Joshua Kueiyu Lin

Assistant Professor
JKLIN@BWH.HARVARD.EDU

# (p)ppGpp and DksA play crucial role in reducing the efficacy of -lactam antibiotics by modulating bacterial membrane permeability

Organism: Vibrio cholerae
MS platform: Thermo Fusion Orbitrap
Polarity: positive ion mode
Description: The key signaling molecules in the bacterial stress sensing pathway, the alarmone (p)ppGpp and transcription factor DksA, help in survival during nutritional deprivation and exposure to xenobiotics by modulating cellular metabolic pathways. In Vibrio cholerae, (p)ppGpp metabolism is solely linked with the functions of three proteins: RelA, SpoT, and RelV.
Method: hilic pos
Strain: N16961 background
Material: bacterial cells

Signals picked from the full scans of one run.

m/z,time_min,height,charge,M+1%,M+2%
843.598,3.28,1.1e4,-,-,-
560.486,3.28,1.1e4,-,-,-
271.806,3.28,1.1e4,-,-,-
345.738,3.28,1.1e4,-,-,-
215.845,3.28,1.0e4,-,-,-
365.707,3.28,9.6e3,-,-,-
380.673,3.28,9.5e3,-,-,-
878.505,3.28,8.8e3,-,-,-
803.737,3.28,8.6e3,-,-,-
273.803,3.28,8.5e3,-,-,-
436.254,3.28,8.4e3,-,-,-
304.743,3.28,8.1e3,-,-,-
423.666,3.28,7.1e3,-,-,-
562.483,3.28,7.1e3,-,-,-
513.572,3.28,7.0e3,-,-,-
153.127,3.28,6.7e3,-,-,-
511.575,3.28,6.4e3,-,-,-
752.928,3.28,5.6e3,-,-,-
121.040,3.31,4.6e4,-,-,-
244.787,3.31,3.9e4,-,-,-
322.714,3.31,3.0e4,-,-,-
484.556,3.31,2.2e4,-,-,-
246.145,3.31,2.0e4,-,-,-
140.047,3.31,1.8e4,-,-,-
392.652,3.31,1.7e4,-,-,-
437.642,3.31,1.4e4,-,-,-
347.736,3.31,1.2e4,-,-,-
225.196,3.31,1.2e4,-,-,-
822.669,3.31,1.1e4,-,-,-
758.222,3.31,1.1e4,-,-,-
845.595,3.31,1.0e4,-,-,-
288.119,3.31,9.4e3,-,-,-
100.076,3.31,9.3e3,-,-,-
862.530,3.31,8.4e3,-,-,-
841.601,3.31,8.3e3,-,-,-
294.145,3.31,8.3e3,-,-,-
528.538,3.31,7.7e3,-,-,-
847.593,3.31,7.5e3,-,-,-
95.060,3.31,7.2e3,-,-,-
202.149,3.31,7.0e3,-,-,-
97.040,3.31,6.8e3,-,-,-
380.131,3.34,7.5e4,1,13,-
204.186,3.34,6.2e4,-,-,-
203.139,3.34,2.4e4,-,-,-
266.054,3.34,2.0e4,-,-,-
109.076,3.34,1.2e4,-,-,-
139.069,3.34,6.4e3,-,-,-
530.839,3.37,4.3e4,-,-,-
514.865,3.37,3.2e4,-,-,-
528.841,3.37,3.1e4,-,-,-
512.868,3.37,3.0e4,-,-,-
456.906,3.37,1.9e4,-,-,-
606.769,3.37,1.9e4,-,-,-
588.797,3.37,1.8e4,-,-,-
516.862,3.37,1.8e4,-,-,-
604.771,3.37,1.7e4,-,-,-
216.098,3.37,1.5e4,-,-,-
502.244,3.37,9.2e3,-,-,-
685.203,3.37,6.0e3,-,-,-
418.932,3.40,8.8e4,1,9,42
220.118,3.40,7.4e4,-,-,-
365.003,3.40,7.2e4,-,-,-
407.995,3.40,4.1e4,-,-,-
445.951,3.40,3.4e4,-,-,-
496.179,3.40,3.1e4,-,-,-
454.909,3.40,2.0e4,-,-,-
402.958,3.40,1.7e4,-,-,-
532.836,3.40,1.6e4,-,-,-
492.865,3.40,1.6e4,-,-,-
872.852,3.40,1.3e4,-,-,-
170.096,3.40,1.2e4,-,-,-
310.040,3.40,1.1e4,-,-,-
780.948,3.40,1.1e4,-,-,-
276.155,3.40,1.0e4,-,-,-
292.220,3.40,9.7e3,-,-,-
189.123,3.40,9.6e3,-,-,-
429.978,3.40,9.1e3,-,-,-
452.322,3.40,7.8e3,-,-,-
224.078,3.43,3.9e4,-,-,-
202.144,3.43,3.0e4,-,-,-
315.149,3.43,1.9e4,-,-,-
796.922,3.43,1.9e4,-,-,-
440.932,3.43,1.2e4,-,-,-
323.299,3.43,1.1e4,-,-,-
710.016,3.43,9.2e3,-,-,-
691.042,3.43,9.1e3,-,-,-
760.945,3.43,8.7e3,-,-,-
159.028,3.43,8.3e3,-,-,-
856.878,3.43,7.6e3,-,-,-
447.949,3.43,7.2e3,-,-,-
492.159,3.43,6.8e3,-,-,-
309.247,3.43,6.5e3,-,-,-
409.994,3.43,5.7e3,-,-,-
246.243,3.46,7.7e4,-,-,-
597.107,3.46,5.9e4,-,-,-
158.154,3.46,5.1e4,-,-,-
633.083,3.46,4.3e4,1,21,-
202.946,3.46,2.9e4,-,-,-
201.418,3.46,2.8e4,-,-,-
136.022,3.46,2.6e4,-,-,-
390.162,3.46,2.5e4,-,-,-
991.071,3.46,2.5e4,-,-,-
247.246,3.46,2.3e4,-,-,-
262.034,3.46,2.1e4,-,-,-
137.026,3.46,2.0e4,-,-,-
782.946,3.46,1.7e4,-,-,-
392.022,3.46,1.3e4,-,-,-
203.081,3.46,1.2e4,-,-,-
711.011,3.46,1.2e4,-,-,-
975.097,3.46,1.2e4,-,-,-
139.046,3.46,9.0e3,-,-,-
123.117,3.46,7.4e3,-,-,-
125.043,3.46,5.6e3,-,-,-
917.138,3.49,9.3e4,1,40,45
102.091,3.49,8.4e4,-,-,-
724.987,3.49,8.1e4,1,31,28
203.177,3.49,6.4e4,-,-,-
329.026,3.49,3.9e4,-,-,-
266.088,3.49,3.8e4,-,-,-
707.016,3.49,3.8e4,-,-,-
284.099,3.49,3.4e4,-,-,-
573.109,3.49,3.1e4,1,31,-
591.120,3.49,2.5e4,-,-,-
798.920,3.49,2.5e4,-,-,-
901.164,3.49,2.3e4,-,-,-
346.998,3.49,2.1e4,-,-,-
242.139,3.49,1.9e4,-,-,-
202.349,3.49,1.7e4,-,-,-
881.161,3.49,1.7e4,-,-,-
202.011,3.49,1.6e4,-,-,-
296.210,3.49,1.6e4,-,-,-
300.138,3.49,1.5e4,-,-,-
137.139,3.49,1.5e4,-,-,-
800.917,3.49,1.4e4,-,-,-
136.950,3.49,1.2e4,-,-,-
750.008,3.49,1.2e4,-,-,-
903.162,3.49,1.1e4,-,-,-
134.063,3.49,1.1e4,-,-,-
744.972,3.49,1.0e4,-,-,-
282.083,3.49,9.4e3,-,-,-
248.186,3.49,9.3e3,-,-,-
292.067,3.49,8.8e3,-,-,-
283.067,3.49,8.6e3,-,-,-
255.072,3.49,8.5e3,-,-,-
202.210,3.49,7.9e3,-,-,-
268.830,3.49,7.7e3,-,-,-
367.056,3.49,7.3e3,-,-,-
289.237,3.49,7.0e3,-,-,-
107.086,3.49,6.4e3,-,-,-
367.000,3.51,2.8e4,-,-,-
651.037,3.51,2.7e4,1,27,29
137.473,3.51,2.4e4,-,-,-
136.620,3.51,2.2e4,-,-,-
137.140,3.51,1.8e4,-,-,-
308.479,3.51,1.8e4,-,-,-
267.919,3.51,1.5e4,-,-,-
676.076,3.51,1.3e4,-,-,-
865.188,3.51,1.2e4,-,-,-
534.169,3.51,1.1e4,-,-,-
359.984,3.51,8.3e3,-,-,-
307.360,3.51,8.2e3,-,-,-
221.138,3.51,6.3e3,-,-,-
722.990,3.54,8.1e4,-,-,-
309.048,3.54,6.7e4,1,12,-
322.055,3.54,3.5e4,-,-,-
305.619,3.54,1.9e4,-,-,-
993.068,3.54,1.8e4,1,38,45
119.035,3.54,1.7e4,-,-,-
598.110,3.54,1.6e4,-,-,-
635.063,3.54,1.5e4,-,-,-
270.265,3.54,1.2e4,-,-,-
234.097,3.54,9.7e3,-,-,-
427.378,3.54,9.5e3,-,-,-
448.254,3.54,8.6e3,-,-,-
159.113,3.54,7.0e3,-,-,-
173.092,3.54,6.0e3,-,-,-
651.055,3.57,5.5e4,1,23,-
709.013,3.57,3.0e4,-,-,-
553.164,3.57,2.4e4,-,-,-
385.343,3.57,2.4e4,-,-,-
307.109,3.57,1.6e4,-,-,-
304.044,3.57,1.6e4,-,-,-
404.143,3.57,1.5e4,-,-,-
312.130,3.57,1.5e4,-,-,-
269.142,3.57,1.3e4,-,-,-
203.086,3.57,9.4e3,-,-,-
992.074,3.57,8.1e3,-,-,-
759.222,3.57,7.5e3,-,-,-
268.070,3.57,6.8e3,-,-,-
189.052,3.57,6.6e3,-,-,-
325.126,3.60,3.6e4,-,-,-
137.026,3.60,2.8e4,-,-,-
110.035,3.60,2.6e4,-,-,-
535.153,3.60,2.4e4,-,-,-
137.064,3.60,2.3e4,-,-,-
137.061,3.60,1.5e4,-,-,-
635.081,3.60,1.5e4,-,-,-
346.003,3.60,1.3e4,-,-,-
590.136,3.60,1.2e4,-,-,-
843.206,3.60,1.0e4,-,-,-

Dr. Lin is a Pharmacoepidemiologist in the Division of Pharmacoepidemiology and Pharmacoeconomics at the Brigham and Women’s Hospital and a practicing hospitalist at the Massachusetts General Hospital. He is an Assistant Professor at Harvard Medical school and the Executive Director of the Mass General Brigham (MGB) Center for Integrated Healthcare Data Research. In this role, he has built a highly valuable research database, linking multiple health insurance claims data with a variety of clinical data from electronic health records of the MGB institutions. Leading a team of investigators, research scientists and administrators, he has built an efficient infrastructure that makes these rich data sources readily available for researchers at Harvard Medical School to facilitate scientific discovery. This valuable database has led to multiple publications in high-impact journals and successfully competed NIH research grants. His research has focused on optimal prescribing in vulnerable populations using large routine-care databases and development of analytical solutions to combat common biases in pharmacoepidemiology. As Principal Investigator (PI) of an NIH-funded R01 research project (1R01LM012594), he has developed and validated an algorithm to identify a high data-completeness cohort to reduce the information bias resulted from missing medical information recorded outside of the study electronic health record (EHR) system and demonstrated this sub-cohort is representative of the remaining population. He is also the PI of an NIH-funded research project (1RF1AG063381, originally 1R01AG063381) aiming to determine the optimal anticoagulation strategy to prevent stroke in older adults with dementia and other high-risk features. He has developed and validated the best-performed prediction score for anti-coagulation quality, which can help reduce inappropriate prescribing of warfarin, a highly morbid anticoagulant, to patients susceptible for adverse outcomes. In addition, he is PI of an NIH-funded Ro1 project (1R01LM013204) to develop a data-adaptive analytical framework for reducing confounding bias in studies that leverages a large amount of patient information recorded in the free-text clinical notes and reports for confounding adjustment in comparative effectiveness research (CER). He has published extensively in pharmacoepidemiology methods to minimize common biases and robust CER findings using real-world data. Using a population-based electronic medical record database in the UK, he was among the first investigators who quantified the effectiveness of different gastroprotective strategies among patients on various antithrombotic therapies. He has also published novel methods to improve information bias and confounding adjustment for multi-center survey-based epidemiological studies and produced important evidence to inform safe use of antibiotics during pregnancy. His long-term career goal is to establish a rigorous and generalizable framework to optimize validity and precision of comparative effectiveness research with detailed evaluation of treatment effect heterogeneity using electronic health records and insurance claims data.